Aerial view of The Ponds High School in Sydney??????s west which was only built in 2015 but is already at capacity. This year, more than 300 students will start at the school and it doesn’t even have year 11 and 12 classes yet. 10th January 2018, Photo: Wolter Peeters, The Sydney Morning Herald. One of Sydney’s newest schools, The Ponds High, is full just three years after it was built and before it even has years 11 and 12, prompting concerns that the NSW Department of Education has underestimated swelling enrolments in public high schools.
The north-west school was designed for 1200 students when it opened to its first cohort of 180 year 7 students in 2015. But enrolments have been soaring and when school returns at the end of the month, The Ponds High will get 320 year 7 students.
Enrolment figures show that the school grew from 180 students in 2015, to 453 in 2016 and 815 last year. The oldest students will go in to year 10 this year, with two more year 7 cohorts to start before it has its full complement of students.
The school’s P&C president, Roland de Pree, said the school needed an urgent infrastructure plan to deal with a looming overcrowding crisis.
“If nothing is done immediately, by 2023 we will need 50 demountables,” Mr de Pree said.
“With student enrolments potentially reaching 2200 by 2023 and a limited capacity to accommodate any buildings on the school grounds, parents are concerned that the Department of Education is making it up as they go.”
Primary schools have been battling an overcrowding crisis for several years, but the issue is now hitting high schools as the baby bonus generation starts secondary school.
A Fairfax analysis found at least 10 local government areas in Sydney are facing a boom in their high school-age population.
Mr de Pree, whose son Pascal is going into year 10, said parents wanted a plan for the school and had been urging the NSW education minister, Rob Stokes, the department and local MPs to listen to the community’s concerns.
“This plan must ensure that our limited land is used wisely. It must effectively manage the footprint of temporary demountable classrooms and plan for permanent school buildings to accommodate the future generations of students that we know will be coming through this school,” Mr de Pree said.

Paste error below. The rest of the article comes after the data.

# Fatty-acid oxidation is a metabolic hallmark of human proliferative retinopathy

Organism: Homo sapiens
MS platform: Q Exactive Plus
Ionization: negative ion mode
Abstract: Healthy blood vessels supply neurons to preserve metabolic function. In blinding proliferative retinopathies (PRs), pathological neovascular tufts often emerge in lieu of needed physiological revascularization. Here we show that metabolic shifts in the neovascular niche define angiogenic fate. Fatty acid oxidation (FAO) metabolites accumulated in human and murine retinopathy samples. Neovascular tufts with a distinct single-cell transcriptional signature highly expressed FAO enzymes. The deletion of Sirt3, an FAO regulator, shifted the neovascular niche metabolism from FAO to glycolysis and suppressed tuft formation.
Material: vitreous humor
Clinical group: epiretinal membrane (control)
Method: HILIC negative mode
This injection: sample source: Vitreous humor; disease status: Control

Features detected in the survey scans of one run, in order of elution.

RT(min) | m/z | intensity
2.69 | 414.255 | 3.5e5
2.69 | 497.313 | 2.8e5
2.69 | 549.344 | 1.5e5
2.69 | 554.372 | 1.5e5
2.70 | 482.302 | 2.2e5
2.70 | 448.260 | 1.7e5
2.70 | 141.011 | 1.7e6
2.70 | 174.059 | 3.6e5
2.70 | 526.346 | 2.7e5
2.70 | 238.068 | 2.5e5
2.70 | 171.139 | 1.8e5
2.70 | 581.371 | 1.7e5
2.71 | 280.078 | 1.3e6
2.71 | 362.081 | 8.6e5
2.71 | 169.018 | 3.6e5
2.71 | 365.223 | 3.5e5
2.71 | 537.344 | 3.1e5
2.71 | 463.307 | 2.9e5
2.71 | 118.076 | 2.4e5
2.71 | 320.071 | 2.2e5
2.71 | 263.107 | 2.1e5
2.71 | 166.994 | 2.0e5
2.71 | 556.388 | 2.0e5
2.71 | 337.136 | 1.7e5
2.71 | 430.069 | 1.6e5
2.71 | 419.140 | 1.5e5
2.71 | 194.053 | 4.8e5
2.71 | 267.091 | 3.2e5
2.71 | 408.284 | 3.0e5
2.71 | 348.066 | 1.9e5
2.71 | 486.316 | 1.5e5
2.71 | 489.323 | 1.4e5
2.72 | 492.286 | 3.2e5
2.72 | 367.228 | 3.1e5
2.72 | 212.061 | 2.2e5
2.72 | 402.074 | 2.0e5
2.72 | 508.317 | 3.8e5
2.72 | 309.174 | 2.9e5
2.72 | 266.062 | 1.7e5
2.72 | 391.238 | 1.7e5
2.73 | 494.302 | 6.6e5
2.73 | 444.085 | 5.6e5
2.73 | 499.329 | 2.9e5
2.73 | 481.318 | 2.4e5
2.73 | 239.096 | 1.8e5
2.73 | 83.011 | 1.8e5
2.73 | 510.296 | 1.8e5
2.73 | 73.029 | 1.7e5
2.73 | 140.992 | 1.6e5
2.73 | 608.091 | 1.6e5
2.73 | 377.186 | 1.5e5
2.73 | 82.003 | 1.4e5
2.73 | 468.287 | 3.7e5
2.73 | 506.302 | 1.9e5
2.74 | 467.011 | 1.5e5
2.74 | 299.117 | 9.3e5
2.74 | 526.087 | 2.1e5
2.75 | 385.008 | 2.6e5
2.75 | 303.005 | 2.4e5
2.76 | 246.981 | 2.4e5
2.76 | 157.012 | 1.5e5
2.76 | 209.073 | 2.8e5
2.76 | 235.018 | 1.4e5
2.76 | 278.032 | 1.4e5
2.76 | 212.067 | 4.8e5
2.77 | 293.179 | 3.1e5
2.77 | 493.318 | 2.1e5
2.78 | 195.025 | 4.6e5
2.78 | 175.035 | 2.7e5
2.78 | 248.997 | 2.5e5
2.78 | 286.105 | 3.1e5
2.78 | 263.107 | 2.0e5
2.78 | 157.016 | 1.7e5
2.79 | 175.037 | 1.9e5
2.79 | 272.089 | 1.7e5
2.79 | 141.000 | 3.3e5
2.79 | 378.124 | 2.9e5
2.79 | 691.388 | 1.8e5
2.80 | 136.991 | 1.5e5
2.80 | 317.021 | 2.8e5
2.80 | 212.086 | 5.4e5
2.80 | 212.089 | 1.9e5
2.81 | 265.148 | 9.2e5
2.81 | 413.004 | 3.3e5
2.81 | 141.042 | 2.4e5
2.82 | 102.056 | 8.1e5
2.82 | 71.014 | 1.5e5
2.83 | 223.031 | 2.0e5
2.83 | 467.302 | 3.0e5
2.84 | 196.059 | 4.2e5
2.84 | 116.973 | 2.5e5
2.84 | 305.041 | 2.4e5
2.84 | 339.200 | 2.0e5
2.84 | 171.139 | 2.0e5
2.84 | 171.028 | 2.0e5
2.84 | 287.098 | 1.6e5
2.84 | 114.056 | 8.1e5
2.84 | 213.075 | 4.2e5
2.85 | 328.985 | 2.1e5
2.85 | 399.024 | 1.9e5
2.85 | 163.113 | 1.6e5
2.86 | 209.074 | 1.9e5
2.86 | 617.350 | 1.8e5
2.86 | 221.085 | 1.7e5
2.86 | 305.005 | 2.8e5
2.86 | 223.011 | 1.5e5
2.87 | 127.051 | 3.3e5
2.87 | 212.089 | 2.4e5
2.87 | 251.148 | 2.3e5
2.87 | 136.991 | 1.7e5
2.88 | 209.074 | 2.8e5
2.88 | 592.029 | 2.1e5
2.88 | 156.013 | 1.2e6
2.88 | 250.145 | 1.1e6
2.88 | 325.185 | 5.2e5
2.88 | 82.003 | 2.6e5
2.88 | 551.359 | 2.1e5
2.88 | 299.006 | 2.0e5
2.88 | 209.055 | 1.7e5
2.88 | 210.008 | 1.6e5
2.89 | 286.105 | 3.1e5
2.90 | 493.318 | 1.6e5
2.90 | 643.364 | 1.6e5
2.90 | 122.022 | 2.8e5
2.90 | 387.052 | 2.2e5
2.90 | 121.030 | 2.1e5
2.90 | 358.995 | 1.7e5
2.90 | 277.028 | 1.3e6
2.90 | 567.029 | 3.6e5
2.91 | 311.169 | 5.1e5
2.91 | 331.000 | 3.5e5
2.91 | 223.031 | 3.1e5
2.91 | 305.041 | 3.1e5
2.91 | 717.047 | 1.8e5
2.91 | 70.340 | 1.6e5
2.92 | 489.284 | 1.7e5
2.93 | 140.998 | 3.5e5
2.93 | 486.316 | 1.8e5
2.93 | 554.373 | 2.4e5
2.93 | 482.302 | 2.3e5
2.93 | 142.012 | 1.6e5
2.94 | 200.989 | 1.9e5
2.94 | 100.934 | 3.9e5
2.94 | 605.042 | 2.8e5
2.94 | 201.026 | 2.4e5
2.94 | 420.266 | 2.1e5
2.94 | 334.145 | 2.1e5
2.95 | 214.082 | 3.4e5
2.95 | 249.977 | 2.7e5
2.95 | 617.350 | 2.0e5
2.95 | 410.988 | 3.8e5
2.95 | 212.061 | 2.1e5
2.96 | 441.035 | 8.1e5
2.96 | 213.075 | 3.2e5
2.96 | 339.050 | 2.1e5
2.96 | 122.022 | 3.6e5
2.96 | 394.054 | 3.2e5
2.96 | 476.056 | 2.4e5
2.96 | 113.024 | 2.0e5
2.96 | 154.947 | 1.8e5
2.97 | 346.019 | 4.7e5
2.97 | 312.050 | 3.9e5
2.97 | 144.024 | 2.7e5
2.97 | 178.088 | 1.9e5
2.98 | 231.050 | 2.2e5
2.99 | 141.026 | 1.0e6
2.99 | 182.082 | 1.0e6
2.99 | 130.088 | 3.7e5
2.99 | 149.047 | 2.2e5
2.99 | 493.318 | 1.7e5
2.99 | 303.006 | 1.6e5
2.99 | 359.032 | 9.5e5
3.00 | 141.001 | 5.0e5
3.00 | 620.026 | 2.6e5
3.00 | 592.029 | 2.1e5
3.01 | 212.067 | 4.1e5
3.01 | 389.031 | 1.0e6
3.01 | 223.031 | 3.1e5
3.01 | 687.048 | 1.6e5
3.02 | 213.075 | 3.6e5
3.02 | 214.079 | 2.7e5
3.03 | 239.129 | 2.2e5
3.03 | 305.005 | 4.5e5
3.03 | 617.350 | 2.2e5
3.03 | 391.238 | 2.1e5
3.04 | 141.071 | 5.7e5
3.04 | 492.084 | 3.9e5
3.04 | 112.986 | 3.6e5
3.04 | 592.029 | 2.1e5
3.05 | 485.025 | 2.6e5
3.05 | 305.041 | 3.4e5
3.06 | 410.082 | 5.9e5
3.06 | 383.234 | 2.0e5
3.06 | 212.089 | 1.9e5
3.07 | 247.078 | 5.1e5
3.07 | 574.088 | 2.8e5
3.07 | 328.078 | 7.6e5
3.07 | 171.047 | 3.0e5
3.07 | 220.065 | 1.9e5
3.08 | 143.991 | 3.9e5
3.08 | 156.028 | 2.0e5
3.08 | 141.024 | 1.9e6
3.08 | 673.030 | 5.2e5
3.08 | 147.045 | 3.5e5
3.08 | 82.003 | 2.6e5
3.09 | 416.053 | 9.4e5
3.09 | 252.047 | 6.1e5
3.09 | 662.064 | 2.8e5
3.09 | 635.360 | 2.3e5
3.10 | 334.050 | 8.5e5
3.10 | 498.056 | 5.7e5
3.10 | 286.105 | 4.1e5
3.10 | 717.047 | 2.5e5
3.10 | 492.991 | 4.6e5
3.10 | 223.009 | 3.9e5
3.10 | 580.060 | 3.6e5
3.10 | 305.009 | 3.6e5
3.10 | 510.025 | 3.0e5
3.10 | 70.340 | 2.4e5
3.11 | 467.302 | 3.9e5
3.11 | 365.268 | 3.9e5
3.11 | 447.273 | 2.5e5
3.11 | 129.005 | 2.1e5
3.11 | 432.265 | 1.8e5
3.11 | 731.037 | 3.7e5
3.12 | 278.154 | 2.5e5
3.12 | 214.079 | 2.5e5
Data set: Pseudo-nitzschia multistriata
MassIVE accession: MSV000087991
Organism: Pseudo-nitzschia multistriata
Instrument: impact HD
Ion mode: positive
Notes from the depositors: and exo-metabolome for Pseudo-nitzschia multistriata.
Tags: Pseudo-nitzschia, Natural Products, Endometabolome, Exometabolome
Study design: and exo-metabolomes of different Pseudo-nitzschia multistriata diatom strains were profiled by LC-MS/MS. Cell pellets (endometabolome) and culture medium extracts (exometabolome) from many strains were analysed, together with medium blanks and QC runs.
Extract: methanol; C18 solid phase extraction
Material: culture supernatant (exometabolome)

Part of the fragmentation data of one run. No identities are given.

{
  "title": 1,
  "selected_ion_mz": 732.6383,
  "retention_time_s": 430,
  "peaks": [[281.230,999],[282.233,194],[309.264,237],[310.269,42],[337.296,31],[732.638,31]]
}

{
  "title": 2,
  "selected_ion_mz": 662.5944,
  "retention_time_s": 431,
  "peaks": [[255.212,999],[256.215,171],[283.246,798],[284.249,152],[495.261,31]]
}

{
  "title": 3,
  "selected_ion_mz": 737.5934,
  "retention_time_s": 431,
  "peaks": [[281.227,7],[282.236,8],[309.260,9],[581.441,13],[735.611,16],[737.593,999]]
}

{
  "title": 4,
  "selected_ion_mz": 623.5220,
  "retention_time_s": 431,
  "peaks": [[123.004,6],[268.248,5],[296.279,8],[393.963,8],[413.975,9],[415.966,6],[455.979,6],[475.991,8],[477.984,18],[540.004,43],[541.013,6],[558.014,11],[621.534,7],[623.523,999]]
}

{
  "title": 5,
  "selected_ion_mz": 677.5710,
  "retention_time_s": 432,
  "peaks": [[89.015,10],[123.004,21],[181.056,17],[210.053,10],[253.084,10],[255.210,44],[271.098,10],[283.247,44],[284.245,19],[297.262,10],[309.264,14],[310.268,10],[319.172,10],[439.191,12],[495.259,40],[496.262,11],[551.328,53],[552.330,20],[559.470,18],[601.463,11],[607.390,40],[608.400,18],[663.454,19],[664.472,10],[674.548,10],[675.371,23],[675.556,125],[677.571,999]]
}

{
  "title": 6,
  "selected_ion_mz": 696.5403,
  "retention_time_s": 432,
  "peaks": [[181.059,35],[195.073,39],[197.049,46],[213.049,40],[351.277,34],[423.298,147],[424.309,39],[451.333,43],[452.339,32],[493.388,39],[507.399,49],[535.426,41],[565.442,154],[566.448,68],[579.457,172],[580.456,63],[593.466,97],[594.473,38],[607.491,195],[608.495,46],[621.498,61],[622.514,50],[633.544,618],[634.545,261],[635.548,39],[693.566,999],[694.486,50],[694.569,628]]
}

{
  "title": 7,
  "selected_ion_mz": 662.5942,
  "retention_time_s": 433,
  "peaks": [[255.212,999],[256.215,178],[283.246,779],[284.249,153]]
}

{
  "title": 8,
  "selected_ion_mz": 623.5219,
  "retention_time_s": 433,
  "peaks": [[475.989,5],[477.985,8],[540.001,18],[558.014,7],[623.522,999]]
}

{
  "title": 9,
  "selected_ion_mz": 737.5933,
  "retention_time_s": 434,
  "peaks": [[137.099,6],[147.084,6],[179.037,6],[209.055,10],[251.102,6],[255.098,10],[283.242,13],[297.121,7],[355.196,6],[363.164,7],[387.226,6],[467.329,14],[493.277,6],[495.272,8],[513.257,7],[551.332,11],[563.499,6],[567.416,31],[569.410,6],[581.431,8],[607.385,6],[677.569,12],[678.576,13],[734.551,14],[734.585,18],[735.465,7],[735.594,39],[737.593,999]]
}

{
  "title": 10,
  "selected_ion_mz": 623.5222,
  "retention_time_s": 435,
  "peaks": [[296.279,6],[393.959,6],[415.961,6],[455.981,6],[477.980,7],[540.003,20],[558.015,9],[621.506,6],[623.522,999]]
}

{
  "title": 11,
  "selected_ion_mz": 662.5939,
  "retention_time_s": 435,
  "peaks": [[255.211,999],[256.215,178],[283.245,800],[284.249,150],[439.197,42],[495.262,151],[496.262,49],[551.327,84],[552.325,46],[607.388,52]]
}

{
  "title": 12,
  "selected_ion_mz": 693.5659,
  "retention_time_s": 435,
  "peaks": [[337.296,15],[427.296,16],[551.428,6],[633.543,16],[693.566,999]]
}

A spokesman for the department said the school had 20 vacant classrooms in 2017, and almost one-in-five students were out-of-area enrolments.
“The department is aware of local residential development and is undertaking planning for high schools in the area,” the spokesman said.
“Currently, a project is underway to provide new permanent classrooms at nearby Riverstone High School, which had 25 vacant classrooms in 2017, and this will increase local enrolment capacity.”
Riverbank Public, which shares a site with The Ponds High and was also opened in 2015, is being upgraded “to provide 14 new classrooms, expanded administration areas, a covered outdoor learning area and extra student facilities”.
The Riverbank project is expected to be finished by early 2020, and the upgrade at Riverstone High School by mid-2020.
The Opposition’s education spokesman, Jihad Dib, said the NSW government had been putting “developers before social infrastructure”.
“You should not be thinking about demountables just three years after a school was built,” Mr Dib said.
“We have seen a number of primary schools face severe overcrowding, but the government has not done any long-term thinking about high schools.”
Mr Dib said the government’s “failure” to accurately plan for a boom in enrolments meant schools like The Ponds would struggle to provide specialist classrooms.
“This has massive timetabling issues for a school because you could potentially need to have an English lesson in a woodwork room,” Mr Dib said.